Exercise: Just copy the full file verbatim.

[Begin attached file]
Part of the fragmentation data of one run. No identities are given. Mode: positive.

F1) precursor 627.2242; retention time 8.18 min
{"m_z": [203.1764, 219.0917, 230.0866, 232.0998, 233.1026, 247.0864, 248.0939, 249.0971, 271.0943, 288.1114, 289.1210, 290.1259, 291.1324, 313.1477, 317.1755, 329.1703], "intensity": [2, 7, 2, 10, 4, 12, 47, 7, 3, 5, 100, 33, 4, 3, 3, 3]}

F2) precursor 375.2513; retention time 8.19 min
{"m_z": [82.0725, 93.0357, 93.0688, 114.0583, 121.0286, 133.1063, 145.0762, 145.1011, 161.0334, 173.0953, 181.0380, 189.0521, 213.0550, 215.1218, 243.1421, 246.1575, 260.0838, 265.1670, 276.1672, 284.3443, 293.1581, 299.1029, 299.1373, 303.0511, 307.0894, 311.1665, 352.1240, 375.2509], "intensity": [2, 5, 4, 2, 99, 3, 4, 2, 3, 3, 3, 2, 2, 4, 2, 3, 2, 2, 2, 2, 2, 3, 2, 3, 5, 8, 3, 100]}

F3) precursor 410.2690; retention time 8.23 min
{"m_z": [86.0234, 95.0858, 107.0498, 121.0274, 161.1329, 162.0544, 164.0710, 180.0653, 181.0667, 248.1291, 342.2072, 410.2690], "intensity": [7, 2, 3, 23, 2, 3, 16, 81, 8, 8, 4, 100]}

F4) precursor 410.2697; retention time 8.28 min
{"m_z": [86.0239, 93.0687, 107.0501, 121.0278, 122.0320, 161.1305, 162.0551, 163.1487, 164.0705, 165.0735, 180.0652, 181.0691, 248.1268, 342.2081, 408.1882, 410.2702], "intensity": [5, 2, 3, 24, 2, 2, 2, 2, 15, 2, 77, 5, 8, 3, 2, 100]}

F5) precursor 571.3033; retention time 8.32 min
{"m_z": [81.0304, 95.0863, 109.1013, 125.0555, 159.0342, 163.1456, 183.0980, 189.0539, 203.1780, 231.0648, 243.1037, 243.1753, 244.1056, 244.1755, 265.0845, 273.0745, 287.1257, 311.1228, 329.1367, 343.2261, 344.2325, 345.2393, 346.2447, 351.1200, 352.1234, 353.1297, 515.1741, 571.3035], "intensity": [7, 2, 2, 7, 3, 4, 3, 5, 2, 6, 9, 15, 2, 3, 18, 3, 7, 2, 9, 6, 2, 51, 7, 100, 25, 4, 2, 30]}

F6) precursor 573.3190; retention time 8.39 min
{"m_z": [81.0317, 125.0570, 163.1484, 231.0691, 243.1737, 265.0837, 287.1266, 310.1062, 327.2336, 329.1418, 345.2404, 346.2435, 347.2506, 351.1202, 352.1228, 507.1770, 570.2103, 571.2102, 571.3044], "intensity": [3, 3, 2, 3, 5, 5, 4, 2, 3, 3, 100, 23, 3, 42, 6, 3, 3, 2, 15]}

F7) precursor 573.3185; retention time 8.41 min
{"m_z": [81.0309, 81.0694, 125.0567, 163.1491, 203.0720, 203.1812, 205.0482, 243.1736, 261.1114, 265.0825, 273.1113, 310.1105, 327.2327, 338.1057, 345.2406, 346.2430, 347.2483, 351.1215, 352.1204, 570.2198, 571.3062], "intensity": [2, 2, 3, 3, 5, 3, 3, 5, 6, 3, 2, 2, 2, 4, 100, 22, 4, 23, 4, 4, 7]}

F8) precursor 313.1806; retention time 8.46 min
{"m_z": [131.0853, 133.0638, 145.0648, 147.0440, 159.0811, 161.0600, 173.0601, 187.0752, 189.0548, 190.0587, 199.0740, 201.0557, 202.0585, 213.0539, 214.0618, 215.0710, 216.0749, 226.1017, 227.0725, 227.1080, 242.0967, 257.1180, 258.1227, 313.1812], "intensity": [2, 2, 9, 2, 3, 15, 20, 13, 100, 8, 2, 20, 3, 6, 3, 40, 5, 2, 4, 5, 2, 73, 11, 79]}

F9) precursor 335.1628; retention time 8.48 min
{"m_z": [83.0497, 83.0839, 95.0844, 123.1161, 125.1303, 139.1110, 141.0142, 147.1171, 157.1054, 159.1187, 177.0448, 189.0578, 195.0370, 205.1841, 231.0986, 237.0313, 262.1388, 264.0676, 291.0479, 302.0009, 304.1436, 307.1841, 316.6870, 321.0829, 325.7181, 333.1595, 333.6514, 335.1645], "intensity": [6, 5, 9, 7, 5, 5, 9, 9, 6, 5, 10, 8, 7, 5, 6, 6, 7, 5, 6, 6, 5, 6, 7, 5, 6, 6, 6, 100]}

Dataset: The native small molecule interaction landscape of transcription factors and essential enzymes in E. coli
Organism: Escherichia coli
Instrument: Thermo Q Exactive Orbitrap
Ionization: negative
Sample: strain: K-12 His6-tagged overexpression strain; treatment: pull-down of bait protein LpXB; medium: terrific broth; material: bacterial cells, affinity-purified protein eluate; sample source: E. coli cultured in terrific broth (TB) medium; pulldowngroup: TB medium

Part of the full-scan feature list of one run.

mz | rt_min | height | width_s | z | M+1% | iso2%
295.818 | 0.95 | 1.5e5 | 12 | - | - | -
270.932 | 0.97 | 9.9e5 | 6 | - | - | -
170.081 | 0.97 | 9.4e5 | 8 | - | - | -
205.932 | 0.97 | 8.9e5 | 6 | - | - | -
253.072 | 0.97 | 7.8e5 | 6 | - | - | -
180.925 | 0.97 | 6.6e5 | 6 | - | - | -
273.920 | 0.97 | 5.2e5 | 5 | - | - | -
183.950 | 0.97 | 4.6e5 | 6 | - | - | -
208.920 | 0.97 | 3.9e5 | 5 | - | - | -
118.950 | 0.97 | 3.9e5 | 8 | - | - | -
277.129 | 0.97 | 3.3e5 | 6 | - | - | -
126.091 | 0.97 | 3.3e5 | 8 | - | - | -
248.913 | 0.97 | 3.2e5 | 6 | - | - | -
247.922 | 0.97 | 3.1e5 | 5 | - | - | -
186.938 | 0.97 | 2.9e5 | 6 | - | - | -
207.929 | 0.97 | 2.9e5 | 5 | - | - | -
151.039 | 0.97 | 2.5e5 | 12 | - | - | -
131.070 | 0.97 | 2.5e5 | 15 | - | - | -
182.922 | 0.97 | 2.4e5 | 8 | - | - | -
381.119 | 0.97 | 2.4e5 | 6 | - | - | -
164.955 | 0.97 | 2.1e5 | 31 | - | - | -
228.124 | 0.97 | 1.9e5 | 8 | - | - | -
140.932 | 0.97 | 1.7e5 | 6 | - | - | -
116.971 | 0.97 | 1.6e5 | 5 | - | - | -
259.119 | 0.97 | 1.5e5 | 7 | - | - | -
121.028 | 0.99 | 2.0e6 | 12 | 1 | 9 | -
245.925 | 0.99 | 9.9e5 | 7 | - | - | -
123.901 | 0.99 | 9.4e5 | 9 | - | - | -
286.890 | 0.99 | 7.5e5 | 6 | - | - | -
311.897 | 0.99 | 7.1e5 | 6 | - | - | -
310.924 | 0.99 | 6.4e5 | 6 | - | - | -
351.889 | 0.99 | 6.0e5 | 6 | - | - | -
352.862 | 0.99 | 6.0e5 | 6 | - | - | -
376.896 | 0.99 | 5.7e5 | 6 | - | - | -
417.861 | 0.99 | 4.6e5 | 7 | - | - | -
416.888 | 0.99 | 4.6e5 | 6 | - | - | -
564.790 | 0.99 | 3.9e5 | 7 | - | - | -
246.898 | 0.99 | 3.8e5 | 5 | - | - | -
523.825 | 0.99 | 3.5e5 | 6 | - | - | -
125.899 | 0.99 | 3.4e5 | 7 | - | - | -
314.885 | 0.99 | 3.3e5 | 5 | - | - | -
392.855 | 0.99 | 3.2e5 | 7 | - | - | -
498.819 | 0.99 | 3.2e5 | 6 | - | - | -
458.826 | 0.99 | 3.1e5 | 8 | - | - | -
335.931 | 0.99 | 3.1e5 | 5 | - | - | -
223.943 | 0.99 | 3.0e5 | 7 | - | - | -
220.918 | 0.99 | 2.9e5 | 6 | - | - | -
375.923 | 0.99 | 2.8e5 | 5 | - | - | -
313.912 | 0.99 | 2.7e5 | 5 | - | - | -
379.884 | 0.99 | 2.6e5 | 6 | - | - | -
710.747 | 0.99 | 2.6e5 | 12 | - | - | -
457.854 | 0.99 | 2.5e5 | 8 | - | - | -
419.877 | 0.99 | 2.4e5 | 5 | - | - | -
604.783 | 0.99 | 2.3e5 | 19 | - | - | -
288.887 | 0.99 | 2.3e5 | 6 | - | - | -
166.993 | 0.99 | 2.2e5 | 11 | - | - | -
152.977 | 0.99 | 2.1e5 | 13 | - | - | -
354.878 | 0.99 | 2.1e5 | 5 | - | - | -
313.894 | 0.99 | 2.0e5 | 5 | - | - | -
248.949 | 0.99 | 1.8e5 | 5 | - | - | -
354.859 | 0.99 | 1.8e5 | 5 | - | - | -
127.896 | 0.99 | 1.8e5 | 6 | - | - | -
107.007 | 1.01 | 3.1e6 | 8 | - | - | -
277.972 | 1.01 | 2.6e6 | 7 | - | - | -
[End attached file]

Part of the fragmentation data of one run. No identities are given. Mode: positive.

F1) precursor 627.2242; retention time 8.18 min
{"m_z": [203.1764, 219.0917, 230.0866, 232.0998, 233.1026, 247.0864, 248.0939, 249.0971, 271.0943, 288.1114, 289.1210, 290.1259, 291.1324, 313.1477, 317.1755, 329.1703], "intensity": [2, 7, 2, 10, 4, 12, 47, 7, 3, 5, 100, 33, 4, 3, 3, 3]}

F2) precursor 375.2513; retention time 8.19 min
{"m_z": [82.0725, 93.0357, 93.0688, 114.0583, 121.0286, 133.1063, 145.0762, 145.1011, 161.0334, 173.0953, 181.0380, 189.0521, 213.0550, 215.1218, 243.1421, 246.1575, 260.0838, 265.1670, 276.1672, 284.3443, 293.1581, 299.1029, 299.1373, 303.0511, 307.0894, 311.1665, 352.1240, 375.2509], "intensity": [2, 5, 4, 2, 99, 3, 4, 2, 3, 3, 3, 2, 2, 4, 2, 3, 2, 2, 2, 2, 2, 3, 2, 3, 5, 8, 3, 100]}

F3) precursor 410.2690; retention time 8.23 min
{"m_z": [86.0234, 95.0858, 107.0498, 121.0274, 161.1329, 162.0544, 164.0710, 180.0653, 181.0667, 248.1291, 342.2072, 410.2690], "intensity": [7, 2, 3, 23, 2, 3, 16, 81, 8, 8, 4, 100]}

F4) precursor 410.2697; retention time 8.28 min
{"m_z": [86.0239, 93.0687, 107.0501, 121.0278, 122.0320, 161.1305, 162.0551, 163.1487, 164.0705, 165.0735, 180.0652, 181.0691, 248.1268, 342.2081, 408.1882, 410.2702], "intensity": [5, 2, 3, 24, 2, 2, 2, 2, 15, 2, 77, 5, 8, 3, 2, 100]}

F5) precursor 571.3033; retention time 8.32 min
{"m_z": [81.0304, 95.0863, 109.1013, 125.0555, 159.0342, 163.1456, 183.0980, 189.0539, 203.1780, 231.0648, 243.1037, 243.1753, 244.1056, 244.1755, 265.0845, 273.0745, 287.1257, 311.1228, 329.1367, 343.2261, 344.2325, 345.2393, 346.2447, 351.1200, 352.1234, 353.1297, 515.1741, 571.3035], "intensity": [7, 2, 2, 7, 3, 4, 3, 5, 2, 6, 9, 15, 2, 3, 18, 3, 7, 2, 9, 6, 2, 51, 7, 100, 25, 4, 2, 30]}

F6) precursor 573.3190; retention time 8.39 min
{"m_z": [81.0317, 125.0570, 163.1484, 231.0691, 243.1737, 265.0837, 287.1266, 310.1062, 327.2336, 329.1418, 345.2404, 346.2435, 347.2506, 351.1202, 352.1228, 507.1770, 570.2103, 571.2102, 571.3044], "intensity": [3, 3, 2, 3, 5, 5, 4, 2, 3, 3, 100, 23, 3, 42, 6, 3, 3, 2, 15]}

F7) precursor 573.3185; retention time 8.41 min
{"m_z": [81.0309, 81.0694, 125.0567, 163.1491, 203.0720, 203.1812, 205.0482, 243.1736, 261.1114, 265.0825, 273.1113, 310.1105, 327.2327, 338.1057, 345.2406, 346.2430, 347.2483, 351.1215, 352.1204, 570.2198, 571.3062], "intensity": [2, 2, 3, 3, 5, 3, 3, 5, 6, 3, 2, 2, 2, 4, 100, 22, 4, 23, 4, 4, 7]}

F8) precursor 313.1806; retention time 8.46 min
{"m_z": [131.0853, 133.0638, 145.0648, 147.0440, 159.0811, 161.0600, 173.0601, 187.0752, 189.0548, 190.0587, 199.0740, 201.0557, 202.0585, 213.0539, 214.0618, 215.0710, 216.0749, 226.1017, 227.0725, 227.1080, 242.0967, 257.1180, 258.1227, 313.1812], "intensity": [2, 2, 9, 2, 3, 15, 20, 13, 100, 8, 2, 20, 3, 6, 3, 40, 5, 2, 4, 5, 2, 73, 11, 79]}

F9) precursor 335.1628; retention time 8.48 min
{"m_z": [83.0497, 83.0839, 95.0844, 123.1161, 125.1303, 139.1110, 141.0142, 147.1171, 157.1054, 159.1187, 177.0448, 189.0578, 195.0370, 205.1841, 231.0986, 237.0313, 262.1388, 264.0676, 291.0479, 302.0009, 304.1436, 307.1841, 316.6870, 321.0829, 325.7181, 333.1595, 333.6514, 335.1645], "intensity": [6, 5, 9, 7, 5, 5, 9, 9, 6, 5, 10, 8, 7, 5, 6, 6, 7, 5, 6, 6, 5, 6, 7, 5, 6, 6, 6, 100]}

Dataset: The native small molecule interaction landscape of transcription factors and essential enzymes in E. coli
Organism: Escherichia coli
Instrument: Thermo Q Exactive Orbitrap
Ionization: negative
Sample: strain: K-12 His6-tagged overexpression strain; treatment: pull-down of bait protein LpXB; medium: terrific broth; material: bacterial cells, affinity-purified protein eluate; sample source: E. coli cultured in terrific broth (TB) medium; pulldowngroup: TB medium

Part of the full-scan feature list of one run.

mz | rt_min | height | width_s | z | M+1% | iso2%
295.818 | 0.95 | 1.5e5 | 12 | - | - | -
270.932 | 0.97 | 9.9e5 | 6 | - | - | -
170.081 | 0.97 | 9.4e5 | 8 | - | - | -
205.932 | 0.97 | 8.9e5 | 6 | - | - | -
253.072 | 0.97 | 7.8e5 | 6 | - | - | -
180.925 | 0.97 | 6.6e5 | 6 | - | - | -
273.920 | 0.97 | 5.2e5 | 5 | - | - | -
183.950 | 0.97 | 4.6e5 | 6 | - | - | -
208.920 | 0.97 | 3.9e5 | 5 | - | - | -
118.950 | 0.97 | 3.9e5 | 8 | - | - | -
277.129 | 0.97 | 3.3e5 | 6 | - | - | -
126.091 | 0.97 | 3.3e5 | 8 | - | - | -
248.913 | 0.97 | 3.2e5 | 6 | - | - | -
247.922 | 0.97 | 3.1e5 | 5 | - | - | -
186.938 | 0.97 | 2.9e5 | 6 | - | - | -
207.929 | 0.97 | 2.9e5 | 5 | - | - | -
151.039 | 0.97 | 2.5e5 | 12 | - | - | -
131.070 | 0.97 | 2.5e5 | 15 | - | - | -
182.922 | 0.97 | 2.4e5 | 8 | - | - | -
381.119 | 0.97 | 2.4e5 | 6 | - | - | -
164.955 | 0.97 | 2.1e5 | 31 | - | - | -
228.124 | 0.97 | 1.9e5 | 8 | - | - | -
140.932 | 0.97 | 1.7e5 | 6 | - | - | -
116.971 | 0.97 | 1.6e5 | 5 | - | - | -
259.119 | 0.97 | 1.5e5 | 7 | - | - | -
121.028 | 0.99 | 2.0e6 | 12 | 1 | 9 | -
245.925 | 0.99 | 9.9e5 | 7 | - | - | -
123.901 | 0.99 | 9.4e5 | 9 | - | - | -
286.890 | 0.99 | 7.5e5 | 6 | - | - | -
311.897 | 0.99 | 7.1e5 | 6 | - | - | -
310.924 | 0.99 | 6.4e5 | 6 | - | - | -
351.889 | 0.99 | 6.0e5 | 6 | - | - | -
352.862 | 0.99 | 6.0e5 | 6 | - | - | -
376.896 | 0.99 | 5.7e5 | 6 | - | - | -
417.861 | 0.99 | 4.6e5 | 7 | - | - | -
416.888 | 0.99 | 4.6e5 | 6 | - | - | -
564.790 | 0.99 | 3.9e5 | 7 | - | - | -
246.898 | 0.99 | 3.8e5 | 5 | - | - | -
523.825 | 0.99 | 3.5e5 | 6 | - | - | -
125.899 | 0.99 | 3.4e5 | 7 | - | - | -
314.885 | 0.99 | 3.3e5 | 5 | - | - | -
392.855 | 0.99 | 3.2e5 | 7 | - | - | -
498.819 | 0.99 | 3.2e5 | 6 | - | - | -
458.826 | 0.99 | 3.1e5 | 8 | - | - | -
335.931 | 0.99 | 3.1e5 | 5 | - | - | -
223.943 | 0.99 | 3.0e5 | 7 | - | - | -
220.918 | 0.99 | 2.9e5 | 6 | - | - | -
375.923 | 0.99 | 2.8e5 | 5 | - | - | -
313.912 | 0.99 | 2.7e5 | 5 | - | - | -
379.884 | 0.99 | 2.6e5 | 6 | - | - | -
710.747 | 0.99 | 2.6e5 | 12 | - | - | -
457.854 | 0.99 | 2.5e5 | 8 | - | - | -
419.877 | 0.99 | 2.4e5 | 5 | - | - | -
604.783 | 0.99 | 2.3e5 | 19 | - | - | -
288.887 | 0.99 | 2.3e5 | 6 | - | - | -
166.993 | 0.99 | 2.2e5 | 11 | - | - | -
152.977 | 0.99 | 2.1e5 | 13 | - | - | -
354.878 | 0.99 | 2.1e5 | 5 | - | - | -
313.894 | 0.99 | 2.0e5 | 5 | - | - | -
248.949 | 0.99 | 1.8e5 | 5 | - | - | -
354.859 | 0.99 | 1.8e5 | 5 | - | - | -
127.896 | 0.99 | 1.8e5 | 6 | - | - | -
107.007 | 1.01 | 3.1e6 | 8 | - | - | -
277.972 | 1.01 | 2.6e6 | 7 | - | - | -